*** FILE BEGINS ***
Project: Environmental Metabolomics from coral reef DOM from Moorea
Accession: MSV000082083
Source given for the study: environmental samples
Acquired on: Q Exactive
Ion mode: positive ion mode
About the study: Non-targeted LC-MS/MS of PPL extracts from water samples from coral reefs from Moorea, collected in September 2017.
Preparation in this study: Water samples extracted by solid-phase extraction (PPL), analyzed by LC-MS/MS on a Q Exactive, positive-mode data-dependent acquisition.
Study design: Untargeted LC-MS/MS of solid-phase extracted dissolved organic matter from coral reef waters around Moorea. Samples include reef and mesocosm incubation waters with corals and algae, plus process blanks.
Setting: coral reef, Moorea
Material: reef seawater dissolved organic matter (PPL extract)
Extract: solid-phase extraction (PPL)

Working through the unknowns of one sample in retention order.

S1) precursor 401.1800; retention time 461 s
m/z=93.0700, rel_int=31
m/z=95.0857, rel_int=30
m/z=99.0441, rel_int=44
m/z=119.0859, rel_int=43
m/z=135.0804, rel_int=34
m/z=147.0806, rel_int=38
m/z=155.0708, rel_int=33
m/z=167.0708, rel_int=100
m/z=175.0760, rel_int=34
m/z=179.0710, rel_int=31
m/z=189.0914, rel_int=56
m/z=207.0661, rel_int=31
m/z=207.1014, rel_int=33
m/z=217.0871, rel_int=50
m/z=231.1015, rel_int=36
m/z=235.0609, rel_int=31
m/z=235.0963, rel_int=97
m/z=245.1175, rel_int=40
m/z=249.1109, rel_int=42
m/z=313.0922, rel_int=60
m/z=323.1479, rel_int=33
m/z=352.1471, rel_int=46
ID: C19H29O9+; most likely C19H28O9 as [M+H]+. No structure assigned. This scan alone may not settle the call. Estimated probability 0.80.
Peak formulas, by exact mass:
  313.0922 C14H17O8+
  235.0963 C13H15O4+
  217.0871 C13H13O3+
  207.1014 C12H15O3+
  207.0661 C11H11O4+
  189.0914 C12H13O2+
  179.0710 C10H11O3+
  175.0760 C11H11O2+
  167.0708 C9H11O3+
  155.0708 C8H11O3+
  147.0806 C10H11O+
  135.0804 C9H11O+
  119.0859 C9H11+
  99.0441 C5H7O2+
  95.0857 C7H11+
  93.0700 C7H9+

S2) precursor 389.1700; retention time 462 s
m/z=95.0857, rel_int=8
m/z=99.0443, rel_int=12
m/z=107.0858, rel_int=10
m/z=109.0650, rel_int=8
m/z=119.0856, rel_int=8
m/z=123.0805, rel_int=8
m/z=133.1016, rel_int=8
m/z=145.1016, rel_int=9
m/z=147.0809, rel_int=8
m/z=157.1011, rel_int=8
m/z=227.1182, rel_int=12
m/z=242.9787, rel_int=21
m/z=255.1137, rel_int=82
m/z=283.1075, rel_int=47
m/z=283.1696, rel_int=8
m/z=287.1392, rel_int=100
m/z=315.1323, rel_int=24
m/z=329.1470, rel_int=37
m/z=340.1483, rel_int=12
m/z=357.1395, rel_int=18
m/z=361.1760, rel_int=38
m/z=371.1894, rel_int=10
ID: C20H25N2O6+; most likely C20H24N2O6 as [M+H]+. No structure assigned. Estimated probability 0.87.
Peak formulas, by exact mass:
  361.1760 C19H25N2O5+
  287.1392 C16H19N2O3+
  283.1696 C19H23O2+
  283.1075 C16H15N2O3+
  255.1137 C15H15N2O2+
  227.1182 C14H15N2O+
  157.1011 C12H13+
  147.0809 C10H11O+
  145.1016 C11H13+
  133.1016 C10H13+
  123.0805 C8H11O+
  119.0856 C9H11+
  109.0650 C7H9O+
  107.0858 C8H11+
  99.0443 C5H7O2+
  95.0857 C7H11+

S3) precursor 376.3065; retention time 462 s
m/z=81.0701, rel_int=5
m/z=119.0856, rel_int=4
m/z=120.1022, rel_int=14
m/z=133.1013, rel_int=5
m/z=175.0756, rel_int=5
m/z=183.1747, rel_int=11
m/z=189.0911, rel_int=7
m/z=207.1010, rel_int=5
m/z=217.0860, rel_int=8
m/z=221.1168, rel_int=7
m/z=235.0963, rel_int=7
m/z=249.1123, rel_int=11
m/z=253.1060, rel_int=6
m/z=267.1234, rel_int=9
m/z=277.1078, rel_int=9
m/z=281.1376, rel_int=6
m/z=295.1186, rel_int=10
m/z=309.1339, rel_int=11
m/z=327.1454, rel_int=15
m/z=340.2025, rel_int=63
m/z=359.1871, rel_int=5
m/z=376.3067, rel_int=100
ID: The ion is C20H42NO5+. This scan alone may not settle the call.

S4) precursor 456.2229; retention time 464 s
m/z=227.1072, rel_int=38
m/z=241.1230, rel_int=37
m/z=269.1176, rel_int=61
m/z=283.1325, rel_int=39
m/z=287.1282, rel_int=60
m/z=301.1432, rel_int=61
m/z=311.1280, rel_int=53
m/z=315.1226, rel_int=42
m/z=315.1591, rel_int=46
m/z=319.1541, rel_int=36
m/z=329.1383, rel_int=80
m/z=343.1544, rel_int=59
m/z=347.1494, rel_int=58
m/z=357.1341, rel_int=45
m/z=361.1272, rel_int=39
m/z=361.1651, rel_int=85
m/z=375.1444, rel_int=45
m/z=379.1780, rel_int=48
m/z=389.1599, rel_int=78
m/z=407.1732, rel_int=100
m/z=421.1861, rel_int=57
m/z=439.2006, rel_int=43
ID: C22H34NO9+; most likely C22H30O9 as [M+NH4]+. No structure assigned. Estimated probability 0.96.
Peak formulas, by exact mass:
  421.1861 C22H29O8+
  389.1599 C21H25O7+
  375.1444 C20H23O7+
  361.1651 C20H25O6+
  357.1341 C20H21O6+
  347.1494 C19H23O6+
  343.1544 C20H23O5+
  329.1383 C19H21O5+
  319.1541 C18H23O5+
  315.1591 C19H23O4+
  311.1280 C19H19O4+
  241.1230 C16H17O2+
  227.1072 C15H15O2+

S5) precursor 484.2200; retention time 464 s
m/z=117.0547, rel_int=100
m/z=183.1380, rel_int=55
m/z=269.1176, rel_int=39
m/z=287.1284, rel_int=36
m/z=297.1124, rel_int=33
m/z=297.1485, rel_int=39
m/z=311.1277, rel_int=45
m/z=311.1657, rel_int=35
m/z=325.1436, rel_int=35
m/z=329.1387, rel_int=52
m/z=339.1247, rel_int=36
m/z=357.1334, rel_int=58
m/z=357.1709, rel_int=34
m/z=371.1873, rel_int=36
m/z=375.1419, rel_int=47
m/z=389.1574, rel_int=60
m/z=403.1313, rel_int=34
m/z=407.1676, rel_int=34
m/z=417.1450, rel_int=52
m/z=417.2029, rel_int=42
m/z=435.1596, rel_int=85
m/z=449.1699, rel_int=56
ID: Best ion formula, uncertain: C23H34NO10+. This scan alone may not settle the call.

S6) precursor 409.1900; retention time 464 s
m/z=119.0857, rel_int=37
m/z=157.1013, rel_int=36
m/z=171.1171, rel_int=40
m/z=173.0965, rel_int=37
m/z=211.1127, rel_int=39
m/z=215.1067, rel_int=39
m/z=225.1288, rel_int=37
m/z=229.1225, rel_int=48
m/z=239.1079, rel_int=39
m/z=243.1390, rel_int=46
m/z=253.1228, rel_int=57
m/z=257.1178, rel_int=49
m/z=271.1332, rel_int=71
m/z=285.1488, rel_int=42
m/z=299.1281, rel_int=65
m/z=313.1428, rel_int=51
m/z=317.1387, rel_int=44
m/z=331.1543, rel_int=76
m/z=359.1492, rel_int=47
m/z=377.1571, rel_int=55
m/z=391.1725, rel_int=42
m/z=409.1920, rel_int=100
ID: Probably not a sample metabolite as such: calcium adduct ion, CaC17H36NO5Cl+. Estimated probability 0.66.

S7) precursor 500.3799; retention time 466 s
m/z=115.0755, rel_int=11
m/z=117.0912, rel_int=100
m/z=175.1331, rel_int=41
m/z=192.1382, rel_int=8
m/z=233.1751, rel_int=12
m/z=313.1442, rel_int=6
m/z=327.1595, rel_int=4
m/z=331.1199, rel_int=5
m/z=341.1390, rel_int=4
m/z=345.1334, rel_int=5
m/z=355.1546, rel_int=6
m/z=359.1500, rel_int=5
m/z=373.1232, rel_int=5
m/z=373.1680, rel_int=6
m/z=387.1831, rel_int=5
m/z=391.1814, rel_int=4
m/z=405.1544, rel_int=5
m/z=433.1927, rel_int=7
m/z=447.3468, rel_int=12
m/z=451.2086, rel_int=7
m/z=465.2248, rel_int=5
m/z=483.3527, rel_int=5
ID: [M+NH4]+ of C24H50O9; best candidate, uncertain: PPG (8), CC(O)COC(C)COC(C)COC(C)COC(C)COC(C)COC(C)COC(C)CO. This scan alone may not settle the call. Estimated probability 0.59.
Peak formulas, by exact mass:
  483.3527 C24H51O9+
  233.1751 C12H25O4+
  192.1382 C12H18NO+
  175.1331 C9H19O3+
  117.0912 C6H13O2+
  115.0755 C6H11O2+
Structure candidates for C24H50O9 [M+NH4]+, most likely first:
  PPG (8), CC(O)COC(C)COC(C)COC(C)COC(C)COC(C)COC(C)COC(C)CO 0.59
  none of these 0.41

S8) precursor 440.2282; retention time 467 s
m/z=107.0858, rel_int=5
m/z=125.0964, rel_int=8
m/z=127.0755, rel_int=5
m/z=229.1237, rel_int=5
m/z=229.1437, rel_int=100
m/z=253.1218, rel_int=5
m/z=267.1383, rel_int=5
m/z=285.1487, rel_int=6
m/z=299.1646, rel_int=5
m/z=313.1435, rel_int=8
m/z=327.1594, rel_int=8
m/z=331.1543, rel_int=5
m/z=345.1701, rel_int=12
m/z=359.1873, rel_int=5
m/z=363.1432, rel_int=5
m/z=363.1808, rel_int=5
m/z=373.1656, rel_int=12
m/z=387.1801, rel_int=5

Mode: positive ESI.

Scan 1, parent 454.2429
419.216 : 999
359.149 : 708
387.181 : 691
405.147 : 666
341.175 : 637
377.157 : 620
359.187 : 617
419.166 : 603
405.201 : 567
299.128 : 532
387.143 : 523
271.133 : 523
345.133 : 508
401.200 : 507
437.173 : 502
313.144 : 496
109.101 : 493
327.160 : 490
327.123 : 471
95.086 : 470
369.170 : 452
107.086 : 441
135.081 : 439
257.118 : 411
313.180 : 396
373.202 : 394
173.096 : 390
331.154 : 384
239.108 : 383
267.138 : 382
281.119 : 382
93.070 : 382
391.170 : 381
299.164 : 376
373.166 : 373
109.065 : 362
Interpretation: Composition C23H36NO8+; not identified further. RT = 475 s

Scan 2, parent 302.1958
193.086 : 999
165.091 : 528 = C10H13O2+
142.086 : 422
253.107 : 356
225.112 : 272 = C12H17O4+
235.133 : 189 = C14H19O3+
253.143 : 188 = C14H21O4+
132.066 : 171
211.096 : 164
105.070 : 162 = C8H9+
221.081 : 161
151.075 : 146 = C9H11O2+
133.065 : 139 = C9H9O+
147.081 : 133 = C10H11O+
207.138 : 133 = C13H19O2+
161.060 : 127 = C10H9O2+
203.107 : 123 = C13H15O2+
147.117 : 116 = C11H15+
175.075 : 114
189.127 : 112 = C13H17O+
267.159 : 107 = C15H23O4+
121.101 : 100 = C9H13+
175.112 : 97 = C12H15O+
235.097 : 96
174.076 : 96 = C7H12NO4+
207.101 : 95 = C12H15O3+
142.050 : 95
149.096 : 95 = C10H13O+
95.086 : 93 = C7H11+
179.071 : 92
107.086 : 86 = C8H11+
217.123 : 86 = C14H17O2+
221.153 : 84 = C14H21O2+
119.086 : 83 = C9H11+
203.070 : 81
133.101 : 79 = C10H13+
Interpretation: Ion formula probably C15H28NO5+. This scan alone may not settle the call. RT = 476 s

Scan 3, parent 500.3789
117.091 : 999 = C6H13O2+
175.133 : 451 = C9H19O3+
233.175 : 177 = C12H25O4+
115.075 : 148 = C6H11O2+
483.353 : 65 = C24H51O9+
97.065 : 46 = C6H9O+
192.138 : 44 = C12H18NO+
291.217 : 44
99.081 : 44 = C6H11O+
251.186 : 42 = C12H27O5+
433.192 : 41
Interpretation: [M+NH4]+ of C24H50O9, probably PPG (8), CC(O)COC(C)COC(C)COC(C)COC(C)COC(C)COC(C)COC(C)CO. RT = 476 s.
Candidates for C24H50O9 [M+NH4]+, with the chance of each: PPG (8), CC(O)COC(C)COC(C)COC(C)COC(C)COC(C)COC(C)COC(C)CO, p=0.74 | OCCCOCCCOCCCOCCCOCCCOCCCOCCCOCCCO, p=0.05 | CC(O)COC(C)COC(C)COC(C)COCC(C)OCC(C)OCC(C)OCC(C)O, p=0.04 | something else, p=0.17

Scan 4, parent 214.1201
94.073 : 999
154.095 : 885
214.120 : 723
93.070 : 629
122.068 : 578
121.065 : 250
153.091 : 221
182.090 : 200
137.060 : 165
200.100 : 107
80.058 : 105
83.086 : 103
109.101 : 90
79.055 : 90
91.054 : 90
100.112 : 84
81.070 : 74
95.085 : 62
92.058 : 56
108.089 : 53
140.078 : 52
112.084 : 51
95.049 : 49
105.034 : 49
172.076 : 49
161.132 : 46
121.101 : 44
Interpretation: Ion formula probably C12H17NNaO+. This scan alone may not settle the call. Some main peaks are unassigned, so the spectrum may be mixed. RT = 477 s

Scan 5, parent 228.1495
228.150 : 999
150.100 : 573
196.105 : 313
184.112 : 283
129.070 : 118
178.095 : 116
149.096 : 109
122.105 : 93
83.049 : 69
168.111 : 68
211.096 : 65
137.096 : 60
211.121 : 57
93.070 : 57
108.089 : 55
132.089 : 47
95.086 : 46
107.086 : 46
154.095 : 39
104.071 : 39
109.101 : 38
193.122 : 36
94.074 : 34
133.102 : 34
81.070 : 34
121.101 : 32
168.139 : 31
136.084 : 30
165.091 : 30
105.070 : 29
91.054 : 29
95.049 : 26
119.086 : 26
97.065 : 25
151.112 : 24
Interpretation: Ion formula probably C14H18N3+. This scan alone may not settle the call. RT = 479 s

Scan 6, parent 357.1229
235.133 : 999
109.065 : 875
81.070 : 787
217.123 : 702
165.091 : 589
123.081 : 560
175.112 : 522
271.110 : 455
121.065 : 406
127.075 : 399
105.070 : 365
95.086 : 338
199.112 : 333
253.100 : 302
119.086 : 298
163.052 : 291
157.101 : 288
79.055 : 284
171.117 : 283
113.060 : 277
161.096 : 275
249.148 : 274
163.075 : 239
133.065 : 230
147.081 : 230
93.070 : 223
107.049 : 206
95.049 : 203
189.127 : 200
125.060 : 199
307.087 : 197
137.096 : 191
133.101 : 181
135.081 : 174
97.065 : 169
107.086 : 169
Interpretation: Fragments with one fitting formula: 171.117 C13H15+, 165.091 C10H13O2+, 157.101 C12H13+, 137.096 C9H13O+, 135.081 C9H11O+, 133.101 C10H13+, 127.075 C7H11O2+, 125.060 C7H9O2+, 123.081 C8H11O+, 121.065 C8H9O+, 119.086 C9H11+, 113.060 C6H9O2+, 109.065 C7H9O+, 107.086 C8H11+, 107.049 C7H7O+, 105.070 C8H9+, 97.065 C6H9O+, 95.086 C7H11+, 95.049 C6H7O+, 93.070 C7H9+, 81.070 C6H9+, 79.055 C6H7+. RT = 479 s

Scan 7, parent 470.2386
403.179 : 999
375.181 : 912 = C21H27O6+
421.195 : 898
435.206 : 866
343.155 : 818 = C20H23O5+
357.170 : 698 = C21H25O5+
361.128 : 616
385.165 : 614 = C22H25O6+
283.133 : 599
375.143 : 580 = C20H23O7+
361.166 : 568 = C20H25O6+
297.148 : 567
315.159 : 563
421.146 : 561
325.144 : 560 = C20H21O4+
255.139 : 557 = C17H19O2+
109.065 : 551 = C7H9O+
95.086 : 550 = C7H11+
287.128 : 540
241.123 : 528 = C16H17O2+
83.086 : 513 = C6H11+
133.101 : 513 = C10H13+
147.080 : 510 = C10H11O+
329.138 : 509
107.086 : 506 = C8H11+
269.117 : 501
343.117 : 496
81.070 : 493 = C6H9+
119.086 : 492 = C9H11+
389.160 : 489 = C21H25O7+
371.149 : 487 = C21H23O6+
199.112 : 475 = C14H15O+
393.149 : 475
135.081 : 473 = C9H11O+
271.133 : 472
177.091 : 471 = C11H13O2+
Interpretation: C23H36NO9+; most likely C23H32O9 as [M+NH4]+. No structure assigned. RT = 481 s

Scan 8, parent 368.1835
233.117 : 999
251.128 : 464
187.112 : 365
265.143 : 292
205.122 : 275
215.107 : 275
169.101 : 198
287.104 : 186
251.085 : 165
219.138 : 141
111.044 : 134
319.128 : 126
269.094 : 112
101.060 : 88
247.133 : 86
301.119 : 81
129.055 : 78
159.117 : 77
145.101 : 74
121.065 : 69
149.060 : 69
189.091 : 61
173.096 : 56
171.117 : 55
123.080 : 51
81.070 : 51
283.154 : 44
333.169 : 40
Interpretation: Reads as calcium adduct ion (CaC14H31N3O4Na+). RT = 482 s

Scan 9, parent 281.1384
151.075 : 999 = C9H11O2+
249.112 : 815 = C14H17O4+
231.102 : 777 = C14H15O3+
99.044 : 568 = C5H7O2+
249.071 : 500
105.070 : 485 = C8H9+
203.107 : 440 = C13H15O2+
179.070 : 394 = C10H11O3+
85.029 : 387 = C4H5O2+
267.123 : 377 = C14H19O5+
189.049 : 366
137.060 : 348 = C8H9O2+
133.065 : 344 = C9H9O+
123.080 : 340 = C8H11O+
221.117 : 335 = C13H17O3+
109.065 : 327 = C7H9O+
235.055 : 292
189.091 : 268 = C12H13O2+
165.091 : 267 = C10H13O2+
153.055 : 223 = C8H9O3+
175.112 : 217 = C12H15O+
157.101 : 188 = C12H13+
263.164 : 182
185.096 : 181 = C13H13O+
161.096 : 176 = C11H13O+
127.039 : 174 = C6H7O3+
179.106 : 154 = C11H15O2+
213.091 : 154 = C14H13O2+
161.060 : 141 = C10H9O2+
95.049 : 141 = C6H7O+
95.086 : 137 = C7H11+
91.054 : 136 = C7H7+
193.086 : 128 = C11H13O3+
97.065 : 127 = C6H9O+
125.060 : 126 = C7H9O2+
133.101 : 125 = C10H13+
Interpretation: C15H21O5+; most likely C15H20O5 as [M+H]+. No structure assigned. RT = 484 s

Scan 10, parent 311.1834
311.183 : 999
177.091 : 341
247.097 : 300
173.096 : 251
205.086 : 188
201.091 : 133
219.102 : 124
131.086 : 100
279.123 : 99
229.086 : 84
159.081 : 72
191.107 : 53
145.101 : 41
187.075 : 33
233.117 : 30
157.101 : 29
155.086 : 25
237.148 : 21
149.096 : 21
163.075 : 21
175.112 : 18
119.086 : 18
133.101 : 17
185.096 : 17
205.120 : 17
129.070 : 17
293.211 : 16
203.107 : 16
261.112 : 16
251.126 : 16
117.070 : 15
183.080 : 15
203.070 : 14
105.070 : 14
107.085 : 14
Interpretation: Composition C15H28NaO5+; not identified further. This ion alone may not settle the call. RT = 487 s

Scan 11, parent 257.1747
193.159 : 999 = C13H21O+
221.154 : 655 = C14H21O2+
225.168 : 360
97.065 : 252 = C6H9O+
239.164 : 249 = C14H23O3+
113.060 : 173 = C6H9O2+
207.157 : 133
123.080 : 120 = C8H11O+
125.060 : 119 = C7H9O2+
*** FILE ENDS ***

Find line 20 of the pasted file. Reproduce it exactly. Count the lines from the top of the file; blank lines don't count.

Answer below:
m/z=155.0708, rel_int=33